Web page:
One of the hardest things I've had to figure out since being diagnosed with chronic depression five years ago is how to get through the rough times. I don't mean "rough times" as in times when I have five essays due, a midterm to cram for, job apps to submit, and a million other things to do. I mean "rough times" as in times when I cannot possibly get out of bed, let alone go to class or even feed myself properly. This is one of the hardest symptoms of depression for me.
I figured out a long time ago, though, that these periods of debilitating hopelessness pass with enough time. I used to liken it to drowning in the shallow end of the ocean: eventually the tide will go out and I will be able to touch my feet to the bottom and keep my head consistently above the water. The hard part is waiting for that time to pass. One thing I've found that can help distract me during these periods is doing art.
My favorite form of art is painting. I used to exclusively use acrylics, but I recently rediscovered the box of Crayola watercolors we have leftover from our elementary school years. Sometimes I illustrate quotes, especially if I've found one that's especially fitting to the place I'm in. Given that it's National Suicide Prevention Week, I chose to illustrate a quote that I find particularly inspiring in rough times.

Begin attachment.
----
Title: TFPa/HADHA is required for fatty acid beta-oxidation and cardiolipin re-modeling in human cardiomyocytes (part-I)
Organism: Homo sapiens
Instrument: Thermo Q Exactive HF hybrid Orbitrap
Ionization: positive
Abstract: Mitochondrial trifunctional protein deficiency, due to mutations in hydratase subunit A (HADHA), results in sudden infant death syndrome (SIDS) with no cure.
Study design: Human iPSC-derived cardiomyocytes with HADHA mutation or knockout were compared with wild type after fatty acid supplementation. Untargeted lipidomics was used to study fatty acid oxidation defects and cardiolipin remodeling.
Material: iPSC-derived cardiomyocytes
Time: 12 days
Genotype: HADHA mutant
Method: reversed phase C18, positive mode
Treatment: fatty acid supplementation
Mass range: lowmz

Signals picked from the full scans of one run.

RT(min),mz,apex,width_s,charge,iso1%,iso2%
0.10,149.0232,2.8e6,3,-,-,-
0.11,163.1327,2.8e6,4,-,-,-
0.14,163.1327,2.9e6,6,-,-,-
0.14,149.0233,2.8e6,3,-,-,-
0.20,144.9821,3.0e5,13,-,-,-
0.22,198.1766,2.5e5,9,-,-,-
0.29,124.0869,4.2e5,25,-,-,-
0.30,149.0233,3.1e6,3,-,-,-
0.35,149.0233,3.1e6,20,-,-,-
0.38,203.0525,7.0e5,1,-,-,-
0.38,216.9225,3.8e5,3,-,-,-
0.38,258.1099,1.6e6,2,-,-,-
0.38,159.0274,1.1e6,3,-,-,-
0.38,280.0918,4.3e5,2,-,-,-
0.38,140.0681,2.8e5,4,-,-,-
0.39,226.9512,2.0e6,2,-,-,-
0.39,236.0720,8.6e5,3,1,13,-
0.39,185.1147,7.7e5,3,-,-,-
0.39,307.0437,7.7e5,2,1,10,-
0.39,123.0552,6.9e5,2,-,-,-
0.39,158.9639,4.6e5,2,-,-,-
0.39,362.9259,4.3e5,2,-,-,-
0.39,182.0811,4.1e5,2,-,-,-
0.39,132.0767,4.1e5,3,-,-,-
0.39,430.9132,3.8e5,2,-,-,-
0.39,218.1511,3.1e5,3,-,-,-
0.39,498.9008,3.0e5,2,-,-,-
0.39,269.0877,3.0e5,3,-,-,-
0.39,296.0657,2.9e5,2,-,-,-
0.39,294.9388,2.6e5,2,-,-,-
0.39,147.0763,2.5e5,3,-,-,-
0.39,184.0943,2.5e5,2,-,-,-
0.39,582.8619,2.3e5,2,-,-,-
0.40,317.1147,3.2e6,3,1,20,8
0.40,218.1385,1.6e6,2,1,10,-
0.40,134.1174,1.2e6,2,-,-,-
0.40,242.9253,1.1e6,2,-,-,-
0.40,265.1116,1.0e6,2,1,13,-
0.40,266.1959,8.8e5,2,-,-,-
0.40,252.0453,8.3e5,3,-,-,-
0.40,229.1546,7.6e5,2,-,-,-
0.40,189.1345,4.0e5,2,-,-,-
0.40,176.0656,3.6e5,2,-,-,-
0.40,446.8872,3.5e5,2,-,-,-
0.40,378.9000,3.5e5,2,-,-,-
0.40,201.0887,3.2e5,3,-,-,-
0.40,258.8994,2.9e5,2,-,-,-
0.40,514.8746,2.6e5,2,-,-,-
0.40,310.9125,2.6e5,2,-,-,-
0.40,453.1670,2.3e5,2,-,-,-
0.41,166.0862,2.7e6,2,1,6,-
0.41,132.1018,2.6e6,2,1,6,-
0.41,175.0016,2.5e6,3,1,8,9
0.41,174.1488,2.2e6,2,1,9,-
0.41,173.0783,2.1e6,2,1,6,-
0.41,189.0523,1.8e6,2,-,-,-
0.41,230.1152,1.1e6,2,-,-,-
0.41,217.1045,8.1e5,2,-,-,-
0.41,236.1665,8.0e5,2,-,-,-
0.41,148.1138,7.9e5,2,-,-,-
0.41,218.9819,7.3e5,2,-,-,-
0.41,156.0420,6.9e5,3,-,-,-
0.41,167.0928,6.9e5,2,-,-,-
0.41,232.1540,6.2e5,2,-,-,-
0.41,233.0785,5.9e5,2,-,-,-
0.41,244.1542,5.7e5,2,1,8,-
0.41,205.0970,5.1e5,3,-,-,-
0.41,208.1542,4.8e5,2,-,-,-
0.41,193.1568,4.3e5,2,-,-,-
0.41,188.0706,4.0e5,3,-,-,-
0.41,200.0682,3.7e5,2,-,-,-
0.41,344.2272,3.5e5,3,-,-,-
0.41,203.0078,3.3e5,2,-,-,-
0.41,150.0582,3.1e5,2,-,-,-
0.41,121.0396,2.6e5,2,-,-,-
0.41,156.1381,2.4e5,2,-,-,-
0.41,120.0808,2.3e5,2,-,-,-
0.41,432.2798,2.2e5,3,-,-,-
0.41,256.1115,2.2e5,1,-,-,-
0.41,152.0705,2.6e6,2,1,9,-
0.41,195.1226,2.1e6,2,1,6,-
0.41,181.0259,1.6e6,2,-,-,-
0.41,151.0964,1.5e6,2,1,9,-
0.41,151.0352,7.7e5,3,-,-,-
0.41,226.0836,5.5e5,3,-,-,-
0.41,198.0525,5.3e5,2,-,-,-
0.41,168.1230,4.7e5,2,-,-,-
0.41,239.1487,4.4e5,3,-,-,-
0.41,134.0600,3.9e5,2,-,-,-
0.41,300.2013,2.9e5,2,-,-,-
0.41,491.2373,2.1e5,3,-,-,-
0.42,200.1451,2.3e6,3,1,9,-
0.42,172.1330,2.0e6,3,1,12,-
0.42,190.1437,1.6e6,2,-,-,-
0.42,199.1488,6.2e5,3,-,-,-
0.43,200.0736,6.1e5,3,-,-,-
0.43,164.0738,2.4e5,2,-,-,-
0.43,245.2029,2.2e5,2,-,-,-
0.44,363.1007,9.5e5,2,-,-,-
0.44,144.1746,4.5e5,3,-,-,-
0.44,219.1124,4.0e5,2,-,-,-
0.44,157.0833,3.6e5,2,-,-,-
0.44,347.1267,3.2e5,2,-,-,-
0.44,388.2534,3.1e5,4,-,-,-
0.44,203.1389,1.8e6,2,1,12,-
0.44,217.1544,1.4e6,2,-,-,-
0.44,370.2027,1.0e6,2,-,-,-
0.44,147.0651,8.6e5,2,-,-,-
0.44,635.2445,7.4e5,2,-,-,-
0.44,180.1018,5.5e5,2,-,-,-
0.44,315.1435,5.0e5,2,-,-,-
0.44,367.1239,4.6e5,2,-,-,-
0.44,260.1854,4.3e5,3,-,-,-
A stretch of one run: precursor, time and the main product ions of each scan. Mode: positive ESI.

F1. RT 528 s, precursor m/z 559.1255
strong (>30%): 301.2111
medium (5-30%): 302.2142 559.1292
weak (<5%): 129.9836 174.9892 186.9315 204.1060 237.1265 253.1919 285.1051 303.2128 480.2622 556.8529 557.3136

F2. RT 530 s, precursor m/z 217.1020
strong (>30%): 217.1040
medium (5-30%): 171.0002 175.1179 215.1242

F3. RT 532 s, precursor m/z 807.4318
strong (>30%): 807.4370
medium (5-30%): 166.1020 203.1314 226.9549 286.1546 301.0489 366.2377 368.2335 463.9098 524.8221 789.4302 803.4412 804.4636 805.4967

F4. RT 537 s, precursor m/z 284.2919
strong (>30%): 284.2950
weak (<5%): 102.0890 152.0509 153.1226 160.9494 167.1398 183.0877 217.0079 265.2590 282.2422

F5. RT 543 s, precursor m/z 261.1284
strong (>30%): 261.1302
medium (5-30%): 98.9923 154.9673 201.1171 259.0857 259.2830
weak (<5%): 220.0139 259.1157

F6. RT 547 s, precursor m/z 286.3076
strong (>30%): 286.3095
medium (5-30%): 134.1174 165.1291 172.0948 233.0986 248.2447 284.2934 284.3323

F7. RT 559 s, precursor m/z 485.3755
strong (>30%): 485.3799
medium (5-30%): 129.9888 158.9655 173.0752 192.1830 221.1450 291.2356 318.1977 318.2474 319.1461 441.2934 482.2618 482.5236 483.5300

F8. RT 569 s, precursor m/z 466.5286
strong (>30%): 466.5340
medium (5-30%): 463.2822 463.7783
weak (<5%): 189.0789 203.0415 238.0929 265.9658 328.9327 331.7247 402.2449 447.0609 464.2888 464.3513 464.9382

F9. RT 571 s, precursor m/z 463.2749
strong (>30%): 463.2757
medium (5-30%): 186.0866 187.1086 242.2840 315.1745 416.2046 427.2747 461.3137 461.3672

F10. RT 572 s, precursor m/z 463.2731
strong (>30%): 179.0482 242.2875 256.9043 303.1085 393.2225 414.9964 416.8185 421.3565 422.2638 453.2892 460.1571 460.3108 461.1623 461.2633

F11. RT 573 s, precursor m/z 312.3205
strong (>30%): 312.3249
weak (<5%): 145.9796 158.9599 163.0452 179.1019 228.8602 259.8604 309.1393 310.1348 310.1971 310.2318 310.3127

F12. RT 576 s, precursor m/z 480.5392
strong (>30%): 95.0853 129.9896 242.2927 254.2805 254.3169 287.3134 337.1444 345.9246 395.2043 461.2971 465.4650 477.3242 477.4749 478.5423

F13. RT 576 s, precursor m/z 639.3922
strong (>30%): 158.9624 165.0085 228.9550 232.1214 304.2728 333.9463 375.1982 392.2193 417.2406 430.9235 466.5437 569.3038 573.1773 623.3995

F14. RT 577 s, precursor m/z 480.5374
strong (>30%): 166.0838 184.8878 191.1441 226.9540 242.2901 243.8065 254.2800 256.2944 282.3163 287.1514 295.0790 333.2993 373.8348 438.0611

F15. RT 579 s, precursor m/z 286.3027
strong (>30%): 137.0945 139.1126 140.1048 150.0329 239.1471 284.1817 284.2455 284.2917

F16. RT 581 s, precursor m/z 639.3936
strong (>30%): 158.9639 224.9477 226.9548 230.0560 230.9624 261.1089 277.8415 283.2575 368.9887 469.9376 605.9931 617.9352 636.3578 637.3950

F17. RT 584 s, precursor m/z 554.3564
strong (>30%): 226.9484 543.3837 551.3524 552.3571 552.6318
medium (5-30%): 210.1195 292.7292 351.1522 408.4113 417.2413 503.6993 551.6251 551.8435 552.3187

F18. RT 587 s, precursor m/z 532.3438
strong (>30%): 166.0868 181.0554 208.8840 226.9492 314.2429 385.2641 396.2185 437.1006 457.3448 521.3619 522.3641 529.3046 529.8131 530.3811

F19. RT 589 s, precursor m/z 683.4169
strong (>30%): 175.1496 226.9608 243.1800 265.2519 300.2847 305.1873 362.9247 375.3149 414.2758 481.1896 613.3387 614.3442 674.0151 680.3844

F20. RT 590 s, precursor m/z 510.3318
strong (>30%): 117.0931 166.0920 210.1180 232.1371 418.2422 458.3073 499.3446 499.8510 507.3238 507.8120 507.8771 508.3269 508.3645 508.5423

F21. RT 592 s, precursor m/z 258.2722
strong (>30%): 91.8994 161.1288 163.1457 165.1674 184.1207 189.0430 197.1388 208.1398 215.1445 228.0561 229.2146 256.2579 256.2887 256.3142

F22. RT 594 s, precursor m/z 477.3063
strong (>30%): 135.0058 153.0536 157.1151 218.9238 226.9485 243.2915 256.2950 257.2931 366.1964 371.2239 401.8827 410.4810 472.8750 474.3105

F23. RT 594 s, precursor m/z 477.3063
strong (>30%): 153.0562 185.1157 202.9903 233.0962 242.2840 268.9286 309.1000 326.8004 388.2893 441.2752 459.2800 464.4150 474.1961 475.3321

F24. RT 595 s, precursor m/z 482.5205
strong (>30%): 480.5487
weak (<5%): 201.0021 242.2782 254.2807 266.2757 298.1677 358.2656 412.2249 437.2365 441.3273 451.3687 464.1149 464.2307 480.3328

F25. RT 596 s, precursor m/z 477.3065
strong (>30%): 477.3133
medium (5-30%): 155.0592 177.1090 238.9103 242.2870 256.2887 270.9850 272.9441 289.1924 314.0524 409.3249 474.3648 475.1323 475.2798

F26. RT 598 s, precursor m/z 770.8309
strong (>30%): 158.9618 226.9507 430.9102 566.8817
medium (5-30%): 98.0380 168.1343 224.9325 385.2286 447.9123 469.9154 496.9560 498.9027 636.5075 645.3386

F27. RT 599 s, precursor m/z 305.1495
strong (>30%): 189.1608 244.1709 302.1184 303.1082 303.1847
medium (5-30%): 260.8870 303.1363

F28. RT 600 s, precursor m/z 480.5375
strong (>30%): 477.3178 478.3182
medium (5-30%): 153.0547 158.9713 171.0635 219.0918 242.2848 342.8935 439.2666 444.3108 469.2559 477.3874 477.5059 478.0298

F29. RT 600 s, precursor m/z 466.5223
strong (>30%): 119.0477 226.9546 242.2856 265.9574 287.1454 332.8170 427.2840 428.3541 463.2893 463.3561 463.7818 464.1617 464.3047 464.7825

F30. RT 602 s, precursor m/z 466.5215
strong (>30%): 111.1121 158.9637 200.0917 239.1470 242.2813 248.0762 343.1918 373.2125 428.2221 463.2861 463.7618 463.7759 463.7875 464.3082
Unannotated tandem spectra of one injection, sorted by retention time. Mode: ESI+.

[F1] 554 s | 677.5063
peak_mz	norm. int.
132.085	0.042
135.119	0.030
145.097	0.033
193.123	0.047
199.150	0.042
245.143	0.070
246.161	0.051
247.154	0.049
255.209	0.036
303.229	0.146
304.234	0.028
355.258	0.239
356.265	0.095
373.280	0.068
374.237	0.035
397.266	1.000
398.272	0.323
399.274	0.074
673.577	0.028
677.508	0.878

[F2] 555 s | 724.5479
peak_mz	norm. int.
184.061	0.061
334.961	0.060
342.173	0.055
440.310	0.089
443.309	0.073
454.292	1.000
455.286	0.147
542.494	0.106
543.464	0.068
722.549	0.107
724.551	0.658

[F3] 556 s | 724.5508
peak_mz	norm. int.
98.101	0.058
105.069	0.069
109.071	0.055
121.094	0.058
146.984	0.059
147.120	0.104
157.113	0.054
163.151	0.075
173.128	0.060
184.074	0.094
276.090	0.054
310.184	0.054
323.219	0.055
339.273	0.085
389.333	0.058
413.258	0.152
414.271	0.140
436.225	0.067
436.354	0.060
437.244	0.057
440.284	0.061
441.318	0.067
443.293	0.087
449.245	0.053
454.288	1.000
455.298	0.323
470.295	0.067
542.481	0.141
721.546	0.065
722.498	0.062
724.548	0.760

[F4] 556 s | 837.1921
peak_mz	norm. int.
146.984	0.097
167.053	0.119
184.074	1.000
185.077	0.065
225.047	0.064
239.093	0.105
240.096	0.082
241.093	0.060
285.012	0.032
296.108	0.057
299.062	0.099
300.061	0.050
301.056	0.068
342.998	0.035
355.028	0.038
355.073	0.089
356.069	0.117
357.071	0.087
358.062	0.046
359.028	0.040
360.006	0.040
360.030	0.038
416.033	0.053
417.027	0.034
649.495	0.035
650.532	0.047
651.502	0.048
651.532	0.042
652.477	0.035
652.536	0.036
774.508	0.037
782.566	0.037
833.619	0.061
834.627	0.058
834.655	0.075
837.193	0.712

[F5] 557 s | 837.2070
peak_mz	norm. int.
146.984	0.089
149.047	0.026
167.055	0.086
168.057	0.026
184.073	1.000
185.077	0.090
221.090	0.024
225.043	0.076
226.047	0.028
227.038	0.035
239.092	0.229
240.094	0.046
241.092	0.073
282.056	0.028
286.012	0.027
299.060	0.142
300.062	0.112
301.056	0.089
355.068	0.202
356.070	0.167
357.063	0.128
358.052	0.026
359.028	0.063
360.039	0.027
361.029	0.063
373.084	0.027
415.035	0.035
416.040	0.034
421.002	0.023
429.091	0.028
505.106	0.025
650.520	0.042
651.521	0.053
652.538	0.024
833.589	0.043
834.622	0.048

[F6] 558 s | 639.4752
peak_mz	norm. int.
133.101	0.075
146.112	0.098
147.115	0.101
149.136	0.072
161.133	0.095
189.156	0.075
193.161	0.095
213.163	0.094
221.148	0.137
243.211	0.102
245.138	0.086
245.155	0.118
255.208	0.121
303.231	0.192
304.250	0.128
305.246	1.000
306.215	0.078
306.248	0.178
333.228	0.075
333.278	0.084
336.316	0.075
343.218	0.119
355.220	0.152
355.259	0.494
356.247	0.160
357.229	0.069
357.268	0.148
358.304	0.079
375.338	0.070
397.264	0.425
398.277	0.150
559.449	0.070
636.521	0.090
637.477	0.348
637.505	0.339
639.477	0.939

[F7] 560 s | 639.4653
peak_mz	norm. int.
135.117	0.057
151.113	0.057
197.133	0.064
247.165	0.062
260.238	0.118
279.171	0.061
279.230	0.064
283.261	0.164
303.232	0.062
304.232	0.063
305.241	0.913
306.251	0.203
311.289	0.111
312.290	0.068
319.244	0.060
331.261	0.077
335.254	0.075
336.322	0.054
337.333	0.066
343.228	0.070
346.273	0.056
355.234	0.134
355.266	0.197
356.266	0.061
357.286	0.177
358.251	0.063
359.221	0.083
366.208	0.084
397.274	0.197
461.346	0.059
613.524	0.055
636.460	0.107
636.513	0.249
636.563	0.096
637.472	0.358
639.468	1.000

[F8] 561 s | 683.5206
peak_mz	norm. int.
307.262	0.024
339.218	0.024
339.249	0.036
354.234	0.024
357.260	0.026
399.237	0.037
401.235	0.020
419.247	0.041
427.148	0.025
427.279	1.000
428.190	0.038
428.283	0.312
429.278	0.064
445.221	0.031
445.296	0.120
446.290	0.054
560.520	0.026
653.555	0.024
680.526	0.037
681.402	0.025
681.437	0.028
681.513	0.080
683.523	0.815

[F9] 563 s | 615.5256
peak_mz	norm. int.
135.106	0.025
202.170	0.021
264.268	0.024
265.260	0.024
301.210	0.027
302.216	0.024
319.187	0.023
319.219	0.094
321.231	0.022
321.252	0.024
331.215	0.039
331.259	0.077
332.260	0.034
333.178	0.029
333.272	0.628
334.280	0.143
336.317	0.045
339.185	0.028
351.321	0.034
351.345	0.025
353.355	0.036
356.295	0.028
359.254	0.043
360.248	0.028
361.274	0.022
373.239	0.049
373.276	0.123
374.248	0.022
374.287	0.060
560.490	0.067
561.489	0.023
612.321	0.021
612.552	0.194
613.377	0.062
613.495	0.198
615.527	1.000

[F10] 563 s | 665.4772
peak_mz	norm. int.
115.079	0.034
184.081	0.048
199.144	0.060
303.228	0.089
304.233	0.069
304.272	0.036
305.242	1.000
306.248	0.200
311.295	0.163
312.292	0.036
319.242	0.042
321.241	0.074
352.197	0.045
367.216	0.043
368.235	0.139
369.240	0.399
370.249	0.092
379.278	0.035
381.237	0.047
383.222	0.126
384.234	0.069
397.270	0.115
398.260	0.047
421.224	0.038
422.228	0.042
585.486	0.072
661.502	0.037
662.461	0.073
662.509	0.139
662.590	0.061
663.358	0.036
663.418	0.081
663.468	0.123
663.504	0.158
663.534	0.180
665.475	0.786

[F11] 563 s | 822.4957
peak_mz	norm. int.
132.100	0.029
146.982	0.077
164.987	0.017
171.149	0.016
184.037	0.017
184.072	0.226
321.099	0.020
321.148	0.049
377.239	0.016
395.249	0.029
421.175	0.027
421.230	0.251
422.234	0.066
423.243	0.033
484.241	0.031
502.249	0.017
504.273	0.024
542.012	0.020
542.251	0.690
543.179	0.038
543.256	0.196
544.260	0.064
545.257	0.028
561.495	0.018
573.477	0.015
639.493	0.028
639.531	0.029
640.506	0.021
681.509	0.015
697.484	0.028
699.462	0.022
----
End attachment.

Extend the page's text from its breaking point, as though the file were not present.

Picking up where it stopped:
This quote is from the TV show Game of Thrones, an unlikely source for such non-ableist inspiration. Whenever I am worried that I am "too much to handle" or that I am a burden on those around me, I think of this quote. When I look around, most of the people I know don't need to be treated like a child the way I often need when I am suffering the most. I may need more at times than someone who is mentally healthy, but that doesn't mean that I don't deserve the help I need. Hearing this sentiment for the first time at 20 years old was revolutionary, and encouraged me to continue to ask for the help necessary to keeping me alive and (mostly) well. I hope that you read these words or share them with someone who needs to hear them the way I needed to.
I didn't like the colors in my first draft, so I decided to do it again!
I believe that this sentiment is an important contribution to the discussion of mental health. If this or any of my other blog posts on National Suicide Prevention Week have touched you, please join me in engaging in dialogue about mental health tomorrow, September 10, for National Suicide Prevention Day. I will be drawing on my wrists and sharing my story and the stories of others on social media tomorrow, and encourage you to do the same in whatever way you feel comfortable.